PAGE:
Star Trek II: The Wrath of Khan was the first film in movie history to have an entirely computer-animated sequence. The effects artists who worked on the Genesis Device video in the movie would go on to found Pixar Studios. Talk about big things from small beginnings.

9. Chippendale Dancers Enter the Frontier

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During the filming of The Wrath of Khan, the studio needed several attractive men to serve as Khan’s men. In the end, they hired Chippendale dancers to play the roles. We can definitely see how this would be true, the men are quite attractive.

8. The Spock Cut

Image: Futurism

After Star Trek the original series became a huge hit on TV, Leonard Nimoy’s dad began offering the Spock haircut at his barbershop. We can’t imagine why anyone would want that hairstyle in real life, but apparently, it was a big hit with the fans.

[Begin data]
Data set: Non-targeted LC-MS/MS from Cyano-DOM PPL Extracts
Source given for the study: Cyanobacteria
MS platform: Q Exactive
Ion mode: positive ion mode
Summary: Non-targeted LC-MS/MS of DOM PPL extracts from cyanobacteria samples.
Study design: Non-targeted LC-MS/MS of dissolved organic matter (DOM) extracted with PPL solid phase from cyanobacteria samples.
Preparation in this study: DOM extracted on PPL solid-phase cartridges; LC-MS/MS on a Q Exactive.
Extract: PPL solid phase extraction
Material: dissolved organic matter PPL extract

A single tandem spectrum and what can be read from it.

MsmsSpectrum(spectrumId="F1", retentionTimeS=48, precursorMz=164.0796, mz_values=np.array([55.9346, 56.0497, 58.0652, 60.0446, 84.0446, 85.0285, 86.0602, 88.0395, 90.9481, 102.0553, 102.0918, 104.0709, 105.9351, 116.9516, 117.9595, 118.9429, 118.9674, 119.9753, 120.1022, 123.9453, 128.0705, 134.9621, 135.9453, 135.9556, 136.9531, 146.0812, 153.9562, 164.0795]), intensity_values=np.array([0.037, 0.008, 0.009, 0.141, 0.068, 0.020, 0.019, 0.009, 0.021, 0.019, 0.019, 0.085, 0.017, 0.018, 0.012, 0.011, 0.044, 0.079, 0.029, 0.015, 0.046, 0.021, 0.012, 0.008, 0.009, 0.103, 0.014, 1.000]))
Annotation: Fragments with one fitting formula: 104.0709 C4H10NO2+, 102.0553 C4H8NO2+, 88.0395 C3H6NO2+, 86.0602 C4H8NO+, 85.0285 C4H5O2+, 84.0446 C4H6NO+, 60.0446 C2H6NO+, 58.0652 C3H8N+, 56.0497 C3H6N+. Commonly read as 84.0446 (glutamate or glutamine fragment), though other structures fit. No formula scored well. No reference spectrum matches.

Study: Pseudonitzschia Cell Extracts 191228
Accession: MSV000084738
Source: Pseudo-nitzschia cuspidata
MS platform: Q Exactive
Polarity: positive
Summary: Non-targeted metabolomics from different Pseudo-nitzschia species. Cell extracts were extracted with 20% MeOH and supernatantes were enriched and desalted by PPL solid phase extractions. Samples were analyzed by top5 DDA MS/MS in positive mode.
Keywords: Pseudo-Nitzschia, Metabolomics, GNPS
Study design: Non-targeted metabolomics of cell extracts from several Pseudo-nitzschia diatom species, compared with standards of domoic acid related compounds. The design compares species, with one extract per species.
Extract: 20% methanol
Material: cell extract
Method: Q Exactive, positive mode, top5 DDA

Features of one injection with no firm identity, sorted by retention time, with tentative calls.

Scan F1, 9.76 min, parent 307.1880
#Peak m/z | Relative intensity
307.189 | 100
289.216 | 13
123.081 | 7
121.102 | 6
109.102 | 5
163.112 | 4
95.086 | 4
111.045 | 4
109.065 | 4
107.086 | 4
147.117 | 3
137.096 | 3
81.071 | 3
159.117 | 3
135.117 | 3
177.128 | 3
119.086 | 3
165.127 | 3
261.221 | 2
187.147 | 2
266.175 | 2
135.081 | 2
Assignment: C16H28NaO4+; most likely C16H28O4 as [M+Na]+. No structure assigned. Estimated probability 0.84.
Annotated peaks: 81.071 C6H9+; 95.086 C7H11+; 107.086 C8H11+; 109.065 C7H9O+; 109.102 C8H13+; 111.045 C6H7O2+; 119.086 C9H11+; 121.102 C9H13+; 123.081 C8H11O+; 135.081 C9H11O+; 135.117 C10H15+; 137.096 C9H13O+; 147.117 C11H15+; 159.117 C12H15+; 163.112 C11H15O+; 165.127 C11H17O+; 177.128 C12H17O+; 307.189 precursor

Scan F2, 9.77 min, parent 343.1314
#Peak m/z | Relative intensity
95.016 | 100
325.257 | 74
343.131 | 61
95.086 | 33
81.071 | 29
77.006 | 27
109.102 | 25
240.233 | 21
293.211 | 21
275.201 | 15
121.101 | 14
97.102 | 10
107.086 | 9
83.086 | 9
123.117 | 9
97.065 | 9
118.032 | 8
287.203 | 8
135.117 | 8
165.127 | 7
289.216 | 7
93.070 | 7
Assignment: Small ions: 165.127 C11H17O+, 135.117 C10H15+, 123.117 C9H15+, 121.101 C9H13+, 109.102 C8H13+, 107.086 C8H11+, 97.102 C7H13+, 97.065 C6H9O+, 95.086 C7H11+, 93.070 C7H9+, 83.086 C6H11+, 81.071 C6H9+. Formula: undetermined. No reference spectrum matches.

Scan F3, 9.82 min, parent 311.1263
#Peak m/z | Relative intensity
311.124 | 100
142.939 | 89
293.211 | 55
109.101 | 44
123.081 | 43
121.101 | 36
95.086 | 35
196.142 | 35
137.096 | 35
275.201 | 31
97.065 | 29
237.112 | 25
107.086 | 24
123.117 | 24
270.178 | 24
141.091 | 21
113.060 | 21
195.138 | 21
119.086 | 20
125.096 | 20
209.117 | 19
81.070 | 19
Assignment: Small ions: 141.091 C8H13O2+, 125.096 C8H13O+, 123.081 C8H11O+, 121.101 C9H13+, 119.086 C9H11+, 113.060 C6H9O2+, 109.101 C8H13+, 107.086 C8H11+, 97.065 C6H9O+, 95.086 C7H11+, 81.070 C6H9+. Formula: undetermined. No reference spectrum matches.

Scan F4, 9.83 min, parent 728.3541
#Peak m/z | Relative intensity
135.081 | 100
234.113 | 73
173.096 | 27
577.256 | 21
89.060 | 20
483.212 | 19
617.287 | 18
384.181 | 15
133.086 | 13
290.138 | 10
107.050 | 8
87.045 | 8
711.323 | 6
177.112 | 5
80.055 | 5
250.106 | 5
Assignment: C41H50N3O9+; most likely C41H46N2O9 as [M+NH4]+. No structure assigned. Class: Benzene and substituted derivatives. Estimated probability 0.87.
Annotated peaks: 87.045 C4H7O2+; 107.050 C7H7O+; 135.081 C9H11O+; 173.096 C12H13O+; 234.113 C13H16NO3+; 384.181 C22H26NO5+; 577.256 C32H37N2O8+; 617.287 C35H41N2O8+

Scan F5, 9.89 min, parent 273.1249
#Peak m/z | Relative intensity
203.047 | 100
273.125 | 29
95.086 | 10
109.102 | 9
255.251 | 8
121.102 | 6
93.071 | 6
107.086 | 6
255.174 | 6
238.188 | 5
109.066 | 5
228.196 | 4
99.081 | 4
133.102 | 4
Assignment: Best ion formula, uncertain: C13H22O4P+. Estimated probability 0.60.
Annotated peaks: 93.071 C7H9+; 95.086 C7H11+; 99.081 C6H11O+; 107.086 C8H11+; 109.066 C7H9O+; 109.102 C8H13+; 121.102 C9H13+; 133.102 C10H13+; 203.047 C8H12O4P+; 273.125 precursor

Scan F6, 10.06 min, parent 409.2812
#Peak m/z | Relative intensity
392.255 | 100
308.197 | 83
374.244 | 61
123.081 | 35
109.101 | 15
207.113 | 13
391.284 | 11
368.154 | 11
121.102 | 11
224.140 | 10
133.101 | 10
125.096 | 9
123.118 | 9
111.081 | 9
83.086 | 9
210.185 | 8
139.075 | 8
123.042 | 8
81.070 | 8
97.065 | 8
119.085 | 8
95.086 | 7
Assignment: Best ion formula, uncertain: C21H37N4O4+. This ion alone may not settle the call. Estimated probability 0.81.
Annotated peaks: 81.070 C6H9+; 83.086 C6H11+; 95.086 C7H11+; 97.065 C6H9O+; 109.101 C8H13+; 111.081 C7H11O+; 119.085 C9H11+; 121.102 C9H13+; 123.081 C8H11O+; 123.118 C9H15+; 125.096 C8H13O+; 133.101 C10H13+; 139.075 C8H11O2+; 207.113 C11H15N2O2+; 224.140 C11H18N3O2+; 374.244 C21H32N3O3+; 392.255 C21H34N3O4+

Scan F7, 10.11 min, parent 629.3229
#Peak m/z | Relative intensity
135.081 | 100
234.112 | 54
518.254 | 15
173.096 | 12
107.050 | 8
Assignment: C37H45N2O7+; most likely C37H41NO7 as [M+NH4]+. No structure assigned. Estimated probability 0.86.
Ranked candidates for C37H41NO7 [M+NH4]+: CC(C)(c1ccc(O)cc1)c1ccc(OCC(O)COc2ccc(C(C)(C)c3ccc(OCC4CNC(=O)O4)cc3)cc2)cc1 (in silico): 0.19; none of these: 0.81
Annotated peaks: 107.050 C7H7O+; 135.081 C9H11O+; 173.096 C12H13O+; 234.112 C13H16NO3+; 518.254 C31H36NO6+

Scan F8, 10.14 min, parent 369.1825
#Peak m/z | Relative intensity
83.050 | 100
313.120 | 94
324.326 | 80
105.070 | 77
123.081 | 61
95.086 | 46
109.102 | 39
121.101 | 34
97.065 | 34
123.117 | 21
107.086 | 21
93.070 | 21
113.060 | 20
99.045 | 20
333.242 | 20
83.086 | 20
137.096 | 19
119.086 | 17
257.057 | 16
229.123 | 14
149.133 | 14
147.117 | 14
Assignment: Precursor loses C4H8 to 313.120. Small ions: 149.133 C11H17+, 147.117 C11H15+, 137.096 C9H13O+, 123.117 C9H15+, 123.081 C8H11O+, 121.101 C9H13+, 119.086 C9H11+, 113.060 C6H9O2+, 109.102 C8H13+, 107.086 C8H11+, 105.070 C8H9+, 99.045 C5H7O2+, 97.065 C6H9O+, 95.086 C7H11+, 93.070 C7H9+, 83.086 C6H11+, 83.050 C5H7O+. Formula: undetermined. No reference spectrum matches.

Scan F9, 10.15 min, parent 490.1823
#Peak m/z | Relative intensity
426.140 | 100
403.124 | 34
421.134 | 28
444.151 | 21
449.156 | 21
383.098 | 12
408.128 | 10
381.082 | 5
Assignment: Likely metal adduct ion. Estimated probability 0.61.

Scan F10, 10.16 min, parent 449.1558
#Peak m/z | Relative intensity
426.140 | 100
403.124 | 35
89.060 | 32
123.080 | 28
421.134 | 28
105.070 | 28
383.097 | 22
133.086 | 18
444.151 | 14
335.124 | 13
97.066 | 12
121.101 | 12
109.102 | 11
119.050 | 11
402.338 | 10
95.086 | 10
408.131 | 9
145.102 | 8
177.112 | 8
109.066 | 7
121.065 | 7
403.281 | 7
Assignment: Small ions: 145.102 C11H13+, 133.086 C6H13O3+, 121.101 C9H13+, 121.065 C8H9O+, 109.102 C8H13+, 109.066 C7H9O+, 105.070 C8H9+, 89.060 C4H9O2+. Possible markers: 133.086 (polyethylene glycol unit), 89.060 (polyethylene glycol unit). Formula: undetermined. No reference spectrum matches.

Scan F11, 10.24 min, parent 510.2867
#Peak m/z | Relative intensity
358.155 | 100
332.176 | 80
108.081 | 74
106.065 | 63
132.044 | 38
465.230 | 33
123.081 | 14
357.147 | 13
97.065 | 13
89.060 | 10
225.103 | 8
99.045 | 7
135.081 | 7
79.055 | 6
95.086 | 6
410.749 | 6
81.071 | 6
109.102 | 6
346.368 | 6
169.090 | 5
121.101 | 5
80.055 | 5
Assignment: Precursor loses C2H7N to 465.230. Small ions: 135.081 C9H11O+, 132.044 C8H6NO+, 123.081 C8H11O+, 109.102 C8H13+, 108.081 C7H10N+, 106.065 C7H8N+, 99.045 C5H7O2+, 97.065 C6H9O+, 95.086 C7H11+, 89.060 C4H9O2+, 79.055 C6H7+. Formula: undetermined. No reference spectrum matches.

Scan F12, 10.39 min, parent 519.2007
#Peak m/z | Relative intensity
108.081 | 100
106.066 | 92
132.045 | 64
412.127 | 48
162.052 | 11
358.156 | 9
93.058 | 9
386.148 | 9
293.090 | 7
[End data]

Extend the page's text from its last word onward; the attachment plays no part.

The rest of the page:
7. The Original Sequel Series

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Long before The Next Generation was developed, a sequel series to the original Star Trek was in development. In fact, the series made it into pre-production with 13 episodes written and ready to. Sadly, the show was shut down in 1977. Producers believed that William Shatner would be too expensive to keep on a regular basis and Nimoy turned down returning to the show outright.

The series would eventually be retooled into what the first major motion picture of the series and would bring back the original cast.